So why do things change? Why do people change? There are many reasons, but I think we can summarize them in a few basic causes.
As I noted in the previous post, all of us have experienced change as part of growing up. As we mature, we gain knowledge by observation and education, and we gain skills because our bodies and our brains increase their capacity for work. We get better by practice. And one of the great joys in life is to see that improvement happen—to realize that we can do things that we couldn’t do before, that we understand things that were a complete mystery to us.
Growth is a delight, because it means improvement.
But God isn’t like that. He knows all things; he can do all things; he’s already perfect, so he doesn’t need to improve—in fact, it’s impossible for him to improve. If you’re on the mountaintop, any movement is downhill. For God, any change would be a decline—which would be unthinkable.
Does his perfection deprive him of “one of the great joys in life,” the joy of learning and improving? Au contraire, mon ami. His perfection—or I should say his perfections—are greater joy to him, and to us, than mere improvement could ever be. His attributes—love, joy, peace, longsuffering, gentleness, goodness, faithfulness, meekness, self-control, and all the rest—bring him utter satisfaction. And part of that satisfaction, I suppose, comes from our satisfaction in those same attributes as we experience them from him, perfect, unfailing, always sufficient.
No need to grow or learn or improve. Perfect.
Everything in this world—and every physical thing everywhere else in the universe—is on a determined course to the landfill. Your shiny new car will one day take a trip through a crusher, to either rust away as a nondescript hunk of metal or be recycled into something else. Your house, after some undetermined number of renovations, will fall to pieces and be demolished so the lot can be used for something else—even if along the way it achieves temporary status as a historical landmark.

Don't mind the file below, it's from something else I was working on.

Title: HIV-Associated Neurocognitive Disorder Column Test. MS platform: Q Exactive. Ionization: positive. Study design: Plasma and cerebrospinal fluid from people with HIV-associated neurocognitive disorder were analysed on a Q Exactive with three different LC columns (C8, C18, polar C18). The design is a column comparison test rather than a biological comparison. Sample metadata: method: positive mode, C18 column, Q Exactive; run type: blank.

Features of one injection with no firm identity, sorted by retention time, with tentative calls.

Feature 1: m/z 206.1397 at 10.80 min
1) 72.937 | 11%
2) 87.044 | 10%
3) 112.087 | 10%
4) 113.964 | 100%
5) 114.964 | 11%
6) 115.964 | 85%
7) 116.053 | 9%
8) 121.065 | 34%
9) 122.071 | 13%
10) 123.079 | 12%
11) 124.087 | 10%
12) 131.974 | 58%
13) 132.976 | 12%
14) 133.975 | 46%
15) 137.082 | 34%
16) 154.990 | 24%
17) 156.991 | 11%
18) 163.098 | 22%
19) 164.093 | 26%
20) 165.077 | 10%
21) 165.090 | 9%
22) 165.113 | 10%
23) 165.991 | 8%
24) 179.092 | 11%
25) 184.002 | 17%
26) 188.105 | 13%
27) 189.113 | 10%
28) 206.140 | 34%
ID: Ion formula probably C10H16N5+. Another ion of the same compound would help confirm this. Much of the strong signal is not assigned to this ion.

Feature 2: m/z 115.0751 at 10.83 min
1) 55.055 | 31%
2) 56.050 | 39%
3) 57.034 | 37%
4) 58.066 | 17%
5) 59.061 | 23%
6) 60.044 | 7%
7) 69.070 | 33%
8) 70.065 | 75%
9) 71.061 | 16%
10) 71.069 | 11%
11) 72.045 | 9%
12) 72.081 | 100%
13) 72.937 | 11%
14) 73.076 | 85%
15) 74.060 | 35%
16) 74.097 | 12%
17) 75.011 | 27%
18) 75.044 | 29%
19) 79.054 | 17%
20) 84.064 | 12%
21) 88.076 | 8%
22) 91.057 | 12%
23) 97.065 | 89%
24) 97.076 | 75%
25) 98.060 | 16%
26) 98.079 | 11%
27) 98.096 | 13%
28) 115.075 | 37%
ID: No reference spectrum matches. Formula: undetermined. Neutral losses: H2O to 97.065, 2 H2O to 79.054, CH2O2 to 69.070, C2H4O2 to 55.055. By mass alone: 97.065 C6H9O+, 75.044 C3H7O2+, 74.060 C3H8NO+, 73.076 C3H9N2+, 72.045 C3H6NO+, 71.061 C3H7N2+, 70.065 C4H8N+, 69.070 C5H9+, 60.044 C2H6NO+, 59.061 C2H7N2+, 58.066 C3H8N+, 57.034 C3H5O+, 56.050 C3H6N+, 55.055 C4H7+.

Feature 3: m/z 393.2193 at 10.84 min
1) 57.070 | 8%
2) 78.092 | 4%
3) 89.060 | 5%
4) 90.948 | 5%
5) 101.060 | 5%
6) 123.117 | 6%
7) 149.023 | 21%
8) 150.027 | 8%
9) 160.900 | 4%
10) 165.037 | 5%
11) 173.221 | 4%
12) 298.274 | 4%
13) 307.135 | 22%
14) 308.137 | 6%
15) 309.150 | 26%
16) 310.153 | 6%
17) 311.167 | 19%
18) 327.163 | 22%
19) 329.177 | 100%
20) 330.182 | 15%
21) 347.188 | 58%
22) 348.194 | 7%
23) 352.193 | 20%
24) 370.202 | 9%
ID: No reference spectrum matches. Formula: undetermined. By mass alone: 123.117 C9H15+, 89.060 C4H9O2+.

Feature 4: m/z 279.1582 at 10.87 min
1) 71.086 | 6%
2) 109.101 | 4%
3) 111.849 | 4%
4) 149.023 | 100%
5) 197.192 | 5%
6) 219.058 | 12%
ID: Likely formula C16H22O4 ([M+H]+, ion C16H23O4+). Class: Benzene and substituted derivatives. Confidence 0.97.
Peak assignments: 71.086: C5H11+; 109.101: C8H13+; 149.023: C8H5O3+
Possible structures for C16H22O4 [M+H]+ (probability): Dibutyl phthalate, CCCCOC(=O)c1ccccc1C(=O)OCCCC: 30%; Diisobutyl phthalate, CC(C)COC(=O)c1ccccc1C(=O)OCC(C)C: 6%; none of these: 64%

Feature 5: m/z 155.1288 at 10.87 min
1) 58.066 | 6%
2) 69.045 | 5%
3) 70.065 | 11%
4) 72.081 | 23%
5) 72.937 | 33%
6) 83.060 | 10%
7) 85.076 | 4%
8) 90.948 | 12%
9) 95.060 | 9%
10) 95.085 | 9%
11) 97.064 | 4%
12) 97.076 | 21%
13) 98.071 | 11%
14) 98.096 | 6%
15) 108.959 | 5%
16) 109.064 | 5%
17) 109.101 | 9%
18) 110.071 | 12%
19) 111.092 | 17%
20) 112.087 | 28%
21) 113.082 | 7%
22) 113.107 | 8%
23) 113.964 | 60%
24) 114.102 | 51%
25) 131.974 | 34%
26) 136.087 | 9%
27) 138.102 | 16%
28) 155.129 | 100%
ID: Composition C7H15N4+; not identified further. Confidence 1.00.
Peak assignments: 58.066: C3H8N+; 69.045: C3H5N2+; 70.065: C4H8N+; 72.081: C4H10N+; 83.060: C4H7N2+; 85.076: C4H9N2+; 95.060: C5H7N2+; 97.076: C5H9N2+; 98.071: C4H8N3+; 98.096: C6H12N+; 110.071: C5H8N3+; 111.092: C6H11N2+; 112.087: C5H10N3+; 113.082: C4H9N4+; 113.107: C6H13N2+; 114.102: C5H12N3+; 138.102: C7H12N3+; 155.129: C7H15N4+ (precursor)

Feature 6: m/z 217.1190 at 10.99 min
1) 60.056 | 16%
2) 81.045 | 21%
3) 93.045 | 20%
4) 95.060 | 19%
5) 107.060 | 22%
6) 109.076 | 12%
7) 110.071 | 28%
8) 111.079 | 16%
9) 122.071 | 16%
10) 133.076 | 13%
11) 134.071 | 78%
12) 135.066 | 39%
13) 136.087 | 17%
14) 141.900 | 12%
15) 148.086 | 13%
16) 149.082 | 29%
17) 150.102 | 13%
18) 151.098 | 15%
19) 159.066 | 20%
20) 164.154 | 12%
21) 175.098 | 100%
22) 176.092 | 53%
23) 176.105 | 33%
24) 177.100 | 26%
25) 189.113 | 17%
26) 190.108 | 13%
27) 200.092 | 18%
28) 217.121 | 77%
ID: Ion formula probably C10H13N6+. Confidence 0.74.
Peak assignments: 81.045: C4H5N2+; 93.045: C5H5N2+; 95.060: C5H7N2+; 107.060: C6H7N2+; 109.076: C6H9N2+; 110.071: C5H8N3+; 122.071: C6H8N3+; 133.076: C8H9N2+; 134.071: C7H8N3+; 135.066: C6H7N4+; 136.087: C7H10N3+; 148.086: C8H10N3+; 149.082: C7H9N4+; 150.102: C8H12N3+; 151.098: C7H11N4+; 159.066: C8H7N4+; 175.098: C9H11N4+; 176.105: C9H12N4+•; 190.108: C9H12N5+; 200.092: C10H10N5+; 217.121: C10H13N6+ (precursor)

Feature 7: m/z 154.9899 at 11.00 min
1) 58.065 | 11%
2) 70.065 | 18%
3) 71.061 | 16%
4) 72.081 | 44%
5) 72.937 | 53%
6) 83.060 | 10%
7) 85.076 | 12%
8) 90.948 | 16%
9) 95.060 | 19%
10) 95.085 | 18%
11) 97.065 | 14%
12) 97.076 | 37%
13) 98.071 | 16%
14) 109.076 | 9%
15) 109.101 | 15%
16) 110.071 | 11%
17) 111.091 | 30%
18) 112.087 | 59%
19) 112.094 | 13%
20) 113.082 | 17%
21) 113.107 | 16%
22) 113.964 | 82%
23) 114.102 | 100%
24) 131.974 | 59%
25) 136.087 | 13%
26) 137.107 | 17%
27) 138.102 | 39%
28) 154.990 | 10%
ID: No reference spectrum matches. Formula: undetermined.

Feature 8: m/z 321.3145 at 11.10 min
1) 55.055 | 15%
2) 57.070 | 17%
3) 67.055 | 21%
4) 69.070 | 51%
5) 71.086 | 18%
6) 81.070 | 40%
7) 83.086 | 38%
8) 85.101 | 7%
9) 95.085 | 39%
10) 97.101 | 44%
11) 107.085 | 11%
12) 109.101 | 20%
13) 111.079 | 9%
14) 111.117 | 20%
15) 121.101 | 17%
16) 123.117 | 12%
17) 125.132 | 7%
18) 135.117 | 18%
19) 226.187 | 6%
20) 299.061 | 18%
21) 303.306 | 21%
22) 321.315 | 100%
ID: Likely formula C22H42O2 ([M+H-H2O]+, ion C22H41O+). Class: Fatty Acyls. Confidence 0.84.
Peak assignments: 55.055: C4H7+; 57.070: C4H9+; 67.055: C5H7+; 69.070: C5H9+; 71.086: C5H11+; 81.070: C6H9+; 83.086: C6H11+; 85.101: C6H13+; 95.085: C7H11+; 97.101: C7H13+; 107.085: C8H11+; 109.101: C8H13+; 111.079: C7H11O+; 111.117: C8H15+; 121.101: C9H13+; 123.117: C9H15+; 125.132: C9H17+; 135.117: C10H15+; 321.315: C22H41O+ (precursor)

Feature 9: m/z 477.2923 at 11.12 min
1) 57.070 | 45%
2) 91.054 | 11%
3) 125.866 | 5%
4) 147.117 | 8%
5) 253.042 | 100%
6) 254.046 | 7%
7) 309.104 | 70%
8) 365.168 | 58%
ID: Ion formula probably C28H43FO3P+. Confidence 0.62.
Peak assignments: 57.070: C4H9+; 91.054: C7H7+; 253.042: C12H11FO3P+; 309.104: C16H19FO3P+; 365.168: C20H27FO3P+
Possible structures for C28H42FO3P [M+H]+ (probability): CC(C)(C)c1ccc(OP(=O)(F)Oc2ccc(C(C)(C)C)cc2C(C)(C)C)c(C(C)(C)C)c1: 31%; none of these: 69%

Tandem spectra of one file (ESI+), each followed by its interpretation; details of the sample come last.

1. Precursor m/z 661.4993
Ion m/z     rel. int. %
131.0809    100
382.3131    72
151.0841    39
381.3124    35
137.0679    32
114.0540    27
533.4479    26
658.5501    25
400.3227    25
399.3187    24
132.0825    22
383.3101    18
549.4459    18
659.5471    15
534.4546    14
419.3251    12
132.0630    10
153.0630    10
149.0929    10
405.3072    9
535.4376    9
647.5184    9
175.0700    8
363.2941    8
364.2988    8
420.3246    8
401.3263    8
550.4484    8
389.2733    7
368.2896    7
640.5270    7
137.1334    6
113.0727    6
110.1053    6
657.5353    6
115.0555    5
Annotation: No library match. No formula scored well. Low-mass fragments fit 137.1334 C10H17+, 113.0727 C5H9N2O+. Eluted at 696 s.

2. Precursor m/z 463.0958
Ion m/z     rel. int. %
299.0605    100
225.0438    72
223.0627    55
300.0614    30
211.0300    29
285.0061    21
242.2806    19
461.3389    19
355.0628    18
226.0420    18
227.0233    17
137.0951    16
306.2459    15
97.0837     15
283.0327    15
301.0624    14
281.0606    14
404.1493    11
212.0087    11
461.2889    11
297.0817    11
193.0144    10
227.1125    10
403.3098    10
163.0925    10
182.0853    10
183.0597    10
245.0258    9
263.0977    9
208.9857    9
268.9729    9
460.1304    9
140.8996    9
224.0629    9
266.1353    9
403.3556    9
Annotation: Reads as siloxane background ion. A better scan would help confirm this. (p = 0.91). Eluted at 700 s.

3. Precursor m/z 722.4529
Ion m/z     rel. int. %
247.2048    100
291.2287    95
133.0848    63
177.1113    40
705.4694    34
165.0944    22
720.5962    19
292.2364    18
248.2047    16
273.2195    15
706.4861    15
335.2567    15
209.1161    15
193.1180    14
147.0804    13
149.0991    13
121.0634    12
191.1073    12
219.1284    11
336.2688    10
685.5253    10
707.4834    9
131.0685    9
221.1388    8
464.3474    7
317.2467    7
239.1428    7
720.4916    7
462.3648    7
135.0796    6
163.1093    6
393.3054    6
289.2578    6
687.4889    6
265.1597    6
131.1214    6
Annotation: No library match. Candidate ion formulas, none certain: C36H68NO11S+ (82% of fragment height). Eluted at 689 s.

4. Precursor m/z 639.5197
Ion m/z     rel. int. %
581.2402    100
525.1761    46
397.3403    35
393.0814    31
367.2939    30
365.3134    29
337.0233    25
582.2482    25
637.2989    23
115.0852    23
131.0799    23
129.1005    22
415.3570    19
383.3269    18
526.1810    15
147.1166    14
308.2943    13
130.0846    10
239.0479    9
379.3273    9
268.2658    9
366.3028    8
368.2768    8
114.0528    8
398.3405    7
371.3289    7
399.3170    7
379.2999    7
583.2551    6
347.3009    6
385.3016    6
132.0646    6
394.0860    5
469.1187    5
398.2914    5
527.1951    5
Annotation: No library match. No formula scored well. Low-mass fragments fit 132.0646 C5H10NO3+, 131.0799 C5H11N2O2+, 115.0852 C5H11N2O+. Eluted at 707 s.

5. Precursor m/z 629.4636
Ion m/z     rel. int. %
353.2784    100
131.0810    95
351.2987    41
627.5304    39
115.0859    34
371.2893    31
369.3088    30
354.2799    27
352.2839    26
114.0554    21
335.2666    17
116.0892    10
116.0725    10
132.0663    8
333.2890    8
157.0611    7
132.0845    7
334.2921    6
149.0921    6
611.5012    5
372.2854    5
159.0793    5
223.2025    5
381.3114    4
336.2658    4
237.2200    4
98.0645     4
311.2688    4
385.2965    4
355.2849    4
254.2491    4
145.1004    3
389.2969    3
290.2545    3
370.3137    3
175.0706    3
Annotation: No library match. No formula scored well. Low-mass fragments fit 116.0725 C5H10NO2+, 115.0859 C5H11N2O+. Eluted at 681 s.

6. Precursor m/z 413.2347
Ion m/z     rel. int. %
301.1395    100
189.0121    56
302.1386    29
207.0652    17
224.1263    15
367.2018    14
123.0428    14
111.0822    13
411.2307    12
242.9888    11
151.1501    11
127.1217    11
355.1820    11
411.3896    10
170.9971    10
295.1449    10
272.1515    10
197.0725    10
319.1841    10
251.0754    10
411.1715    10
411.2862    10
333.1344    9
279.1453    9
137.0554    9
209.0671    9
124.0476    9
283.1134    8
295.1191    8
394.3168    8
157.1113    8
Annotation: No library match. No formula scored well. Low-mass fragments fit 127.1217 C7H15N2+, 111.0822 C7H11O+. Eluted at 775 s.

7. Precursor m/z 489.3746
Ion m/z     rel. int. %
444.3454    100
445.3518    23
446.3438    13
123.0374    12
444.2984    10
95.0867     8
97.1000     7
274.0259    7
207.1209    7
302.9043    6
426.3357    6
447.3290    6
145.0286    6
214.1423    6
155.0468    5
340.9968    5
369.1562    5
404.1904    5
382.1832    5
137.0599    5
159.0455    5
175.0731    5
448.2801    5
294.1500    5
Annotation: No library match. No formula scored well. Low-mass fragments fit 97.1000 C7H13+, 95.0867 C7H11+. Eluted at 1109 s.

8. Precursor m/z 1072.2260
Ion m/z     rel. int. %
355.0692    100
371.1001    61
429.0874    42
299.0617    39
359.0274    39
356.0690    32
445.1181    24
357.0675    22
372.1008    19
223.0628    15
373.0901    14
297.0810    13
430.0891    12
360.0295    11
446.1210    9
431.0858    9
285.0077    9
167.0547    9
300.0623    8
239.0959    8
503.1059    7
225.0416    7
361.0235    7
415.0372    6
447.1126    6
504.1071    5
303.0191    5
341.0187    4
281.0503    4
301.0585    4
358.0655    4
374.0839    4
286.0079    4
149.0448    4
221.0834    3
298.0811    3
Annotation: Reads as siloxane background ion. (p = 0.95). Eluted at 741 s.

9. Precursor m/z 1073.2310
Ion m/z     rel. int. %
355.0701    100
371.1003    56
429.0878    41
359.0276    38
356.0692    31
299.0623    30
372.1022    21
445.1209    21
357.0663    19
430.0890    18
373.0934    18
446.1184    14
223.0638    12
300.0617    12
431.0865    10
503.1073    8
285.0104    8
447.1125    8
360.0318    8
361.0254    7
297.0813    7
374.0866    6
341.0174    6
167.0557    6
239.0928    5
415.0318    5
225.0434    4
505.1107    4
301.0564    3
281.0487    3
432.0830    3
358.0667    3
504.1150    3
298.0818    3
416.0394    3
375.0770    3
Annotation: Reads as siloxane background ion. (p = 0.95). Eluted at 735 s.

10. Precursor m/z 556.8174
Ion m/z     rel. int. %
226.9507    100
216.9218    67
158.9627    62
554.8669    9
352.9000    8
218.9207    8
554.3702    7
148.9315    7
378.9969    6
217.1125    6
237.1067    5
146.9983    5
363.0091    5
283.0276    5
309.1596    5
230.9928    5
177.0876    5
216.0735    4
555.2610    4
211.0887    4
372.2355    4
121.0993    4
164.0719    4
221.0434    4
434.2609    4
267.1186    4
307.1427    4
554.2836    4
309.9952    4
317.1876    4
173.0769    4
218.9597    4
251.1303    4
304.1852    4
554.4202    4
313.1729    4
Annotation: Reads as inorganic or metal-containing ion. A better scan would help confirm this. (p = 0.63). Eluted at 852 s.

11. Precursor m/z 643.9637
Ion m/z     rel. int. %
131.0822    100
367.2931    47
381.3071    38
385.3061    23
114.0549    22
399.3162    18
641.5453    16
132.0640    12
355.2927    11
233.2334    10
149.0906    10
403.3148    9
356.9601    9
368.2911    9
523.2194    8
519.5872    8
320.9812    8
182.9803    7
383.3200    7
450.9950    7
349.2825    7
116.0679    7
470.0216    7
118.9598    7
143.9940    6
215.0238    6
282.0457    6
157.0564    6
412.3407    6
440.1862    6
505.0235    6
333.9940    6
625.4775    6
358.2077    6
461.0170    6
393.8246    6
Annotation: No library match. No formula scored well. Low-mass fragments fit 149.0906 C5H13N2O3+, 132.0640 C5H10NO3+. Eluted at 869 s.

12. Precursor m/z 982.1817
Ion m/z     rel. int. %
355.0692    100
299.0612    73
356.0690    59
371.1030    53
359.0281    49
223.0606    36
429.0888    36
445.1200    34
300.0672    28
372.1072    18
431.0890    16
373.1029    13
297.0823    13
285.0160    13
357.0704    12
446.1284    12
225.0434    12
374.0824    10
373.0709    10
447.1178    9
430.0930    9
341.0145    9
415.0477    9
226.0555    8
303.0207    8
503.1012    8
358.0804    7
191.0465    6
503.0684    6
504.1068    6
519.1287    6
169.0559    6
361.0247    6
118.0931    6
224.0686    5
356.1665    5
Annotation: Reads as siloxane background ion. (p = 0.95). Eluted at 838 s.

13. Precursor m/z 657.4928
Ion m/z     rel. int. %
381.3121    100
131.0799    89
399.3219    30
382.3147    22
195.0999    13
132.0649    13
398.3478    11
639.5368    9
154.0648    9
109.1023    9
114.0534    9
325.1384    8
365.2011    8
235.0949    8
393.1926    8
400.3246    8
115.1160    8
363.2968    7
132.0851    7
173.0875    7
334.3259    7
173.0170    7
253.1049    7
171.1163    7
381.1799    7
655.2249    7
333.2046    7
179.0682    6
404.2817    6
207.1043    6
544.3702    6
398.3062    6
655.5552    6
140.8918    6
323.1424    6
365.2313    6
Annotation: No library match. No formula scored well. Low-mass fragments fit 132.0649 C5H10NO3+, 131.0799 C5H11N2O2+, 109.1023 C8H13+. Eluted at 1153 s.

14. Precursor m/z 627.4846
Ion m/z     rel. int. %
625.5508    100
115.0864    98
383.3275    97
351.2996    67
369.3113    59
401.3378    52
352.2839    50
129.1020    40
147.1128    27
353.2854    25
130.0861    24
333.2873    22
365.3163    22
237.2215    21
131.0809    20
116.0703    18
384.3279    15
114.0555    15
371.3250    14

And don’t even think about that swing set in the back yard; it’ll be nonfunctional far sooner than you can imagine.
Your body, and your mind, will fall into disrepair, if the Lord tarries, and “you” will be placed in a box and laid to rest.
All things must pass.
God is not like that. He does not decay; he does not even tire or sleep. He is the very definition of life and strength and vitality.
Irresistible Outside Influences
Sometimes change is forced upon us.
Years ago I was on a business trip to Puerto Rico. My task—a delightful one, I might add—was to drive around the island, visit the Christian schools I knew about, and look for any others along the way. (What a great gig!)
As it happened, a hurricane—Georges by name—had been through several weeks earlier. Recovery had been long, slow, and painful. Everywhere I drove I saw evidences of its destructive force. Roofs torn off. Powerlines—and poles—down. Fruit trees heavily damaged.
And this wasn’t “the big one.” Twenty years later Hurricane Maria came through, causing 15 times as much damage, damage that has still not been completely repaired.
People who think they want to ride out a hurricane are just not, um, right in the head. These are forces well beyond our ability to control or resist.
There are other such forces. House fire. Financial setback. Dissolution of relationships. We know how it goes. Sometimes it’s all just too much.
God is never in that situation. There are no forces greater than he is. He has no enemies who can frustrate, stymie, or even delay his plans. Even the greatest evil act of his greatest enemy—the assassination of Messiah—not only didn’t frustrate his plan, but was actually a key part of its accomplishment.
God is that great.
Next time: so what?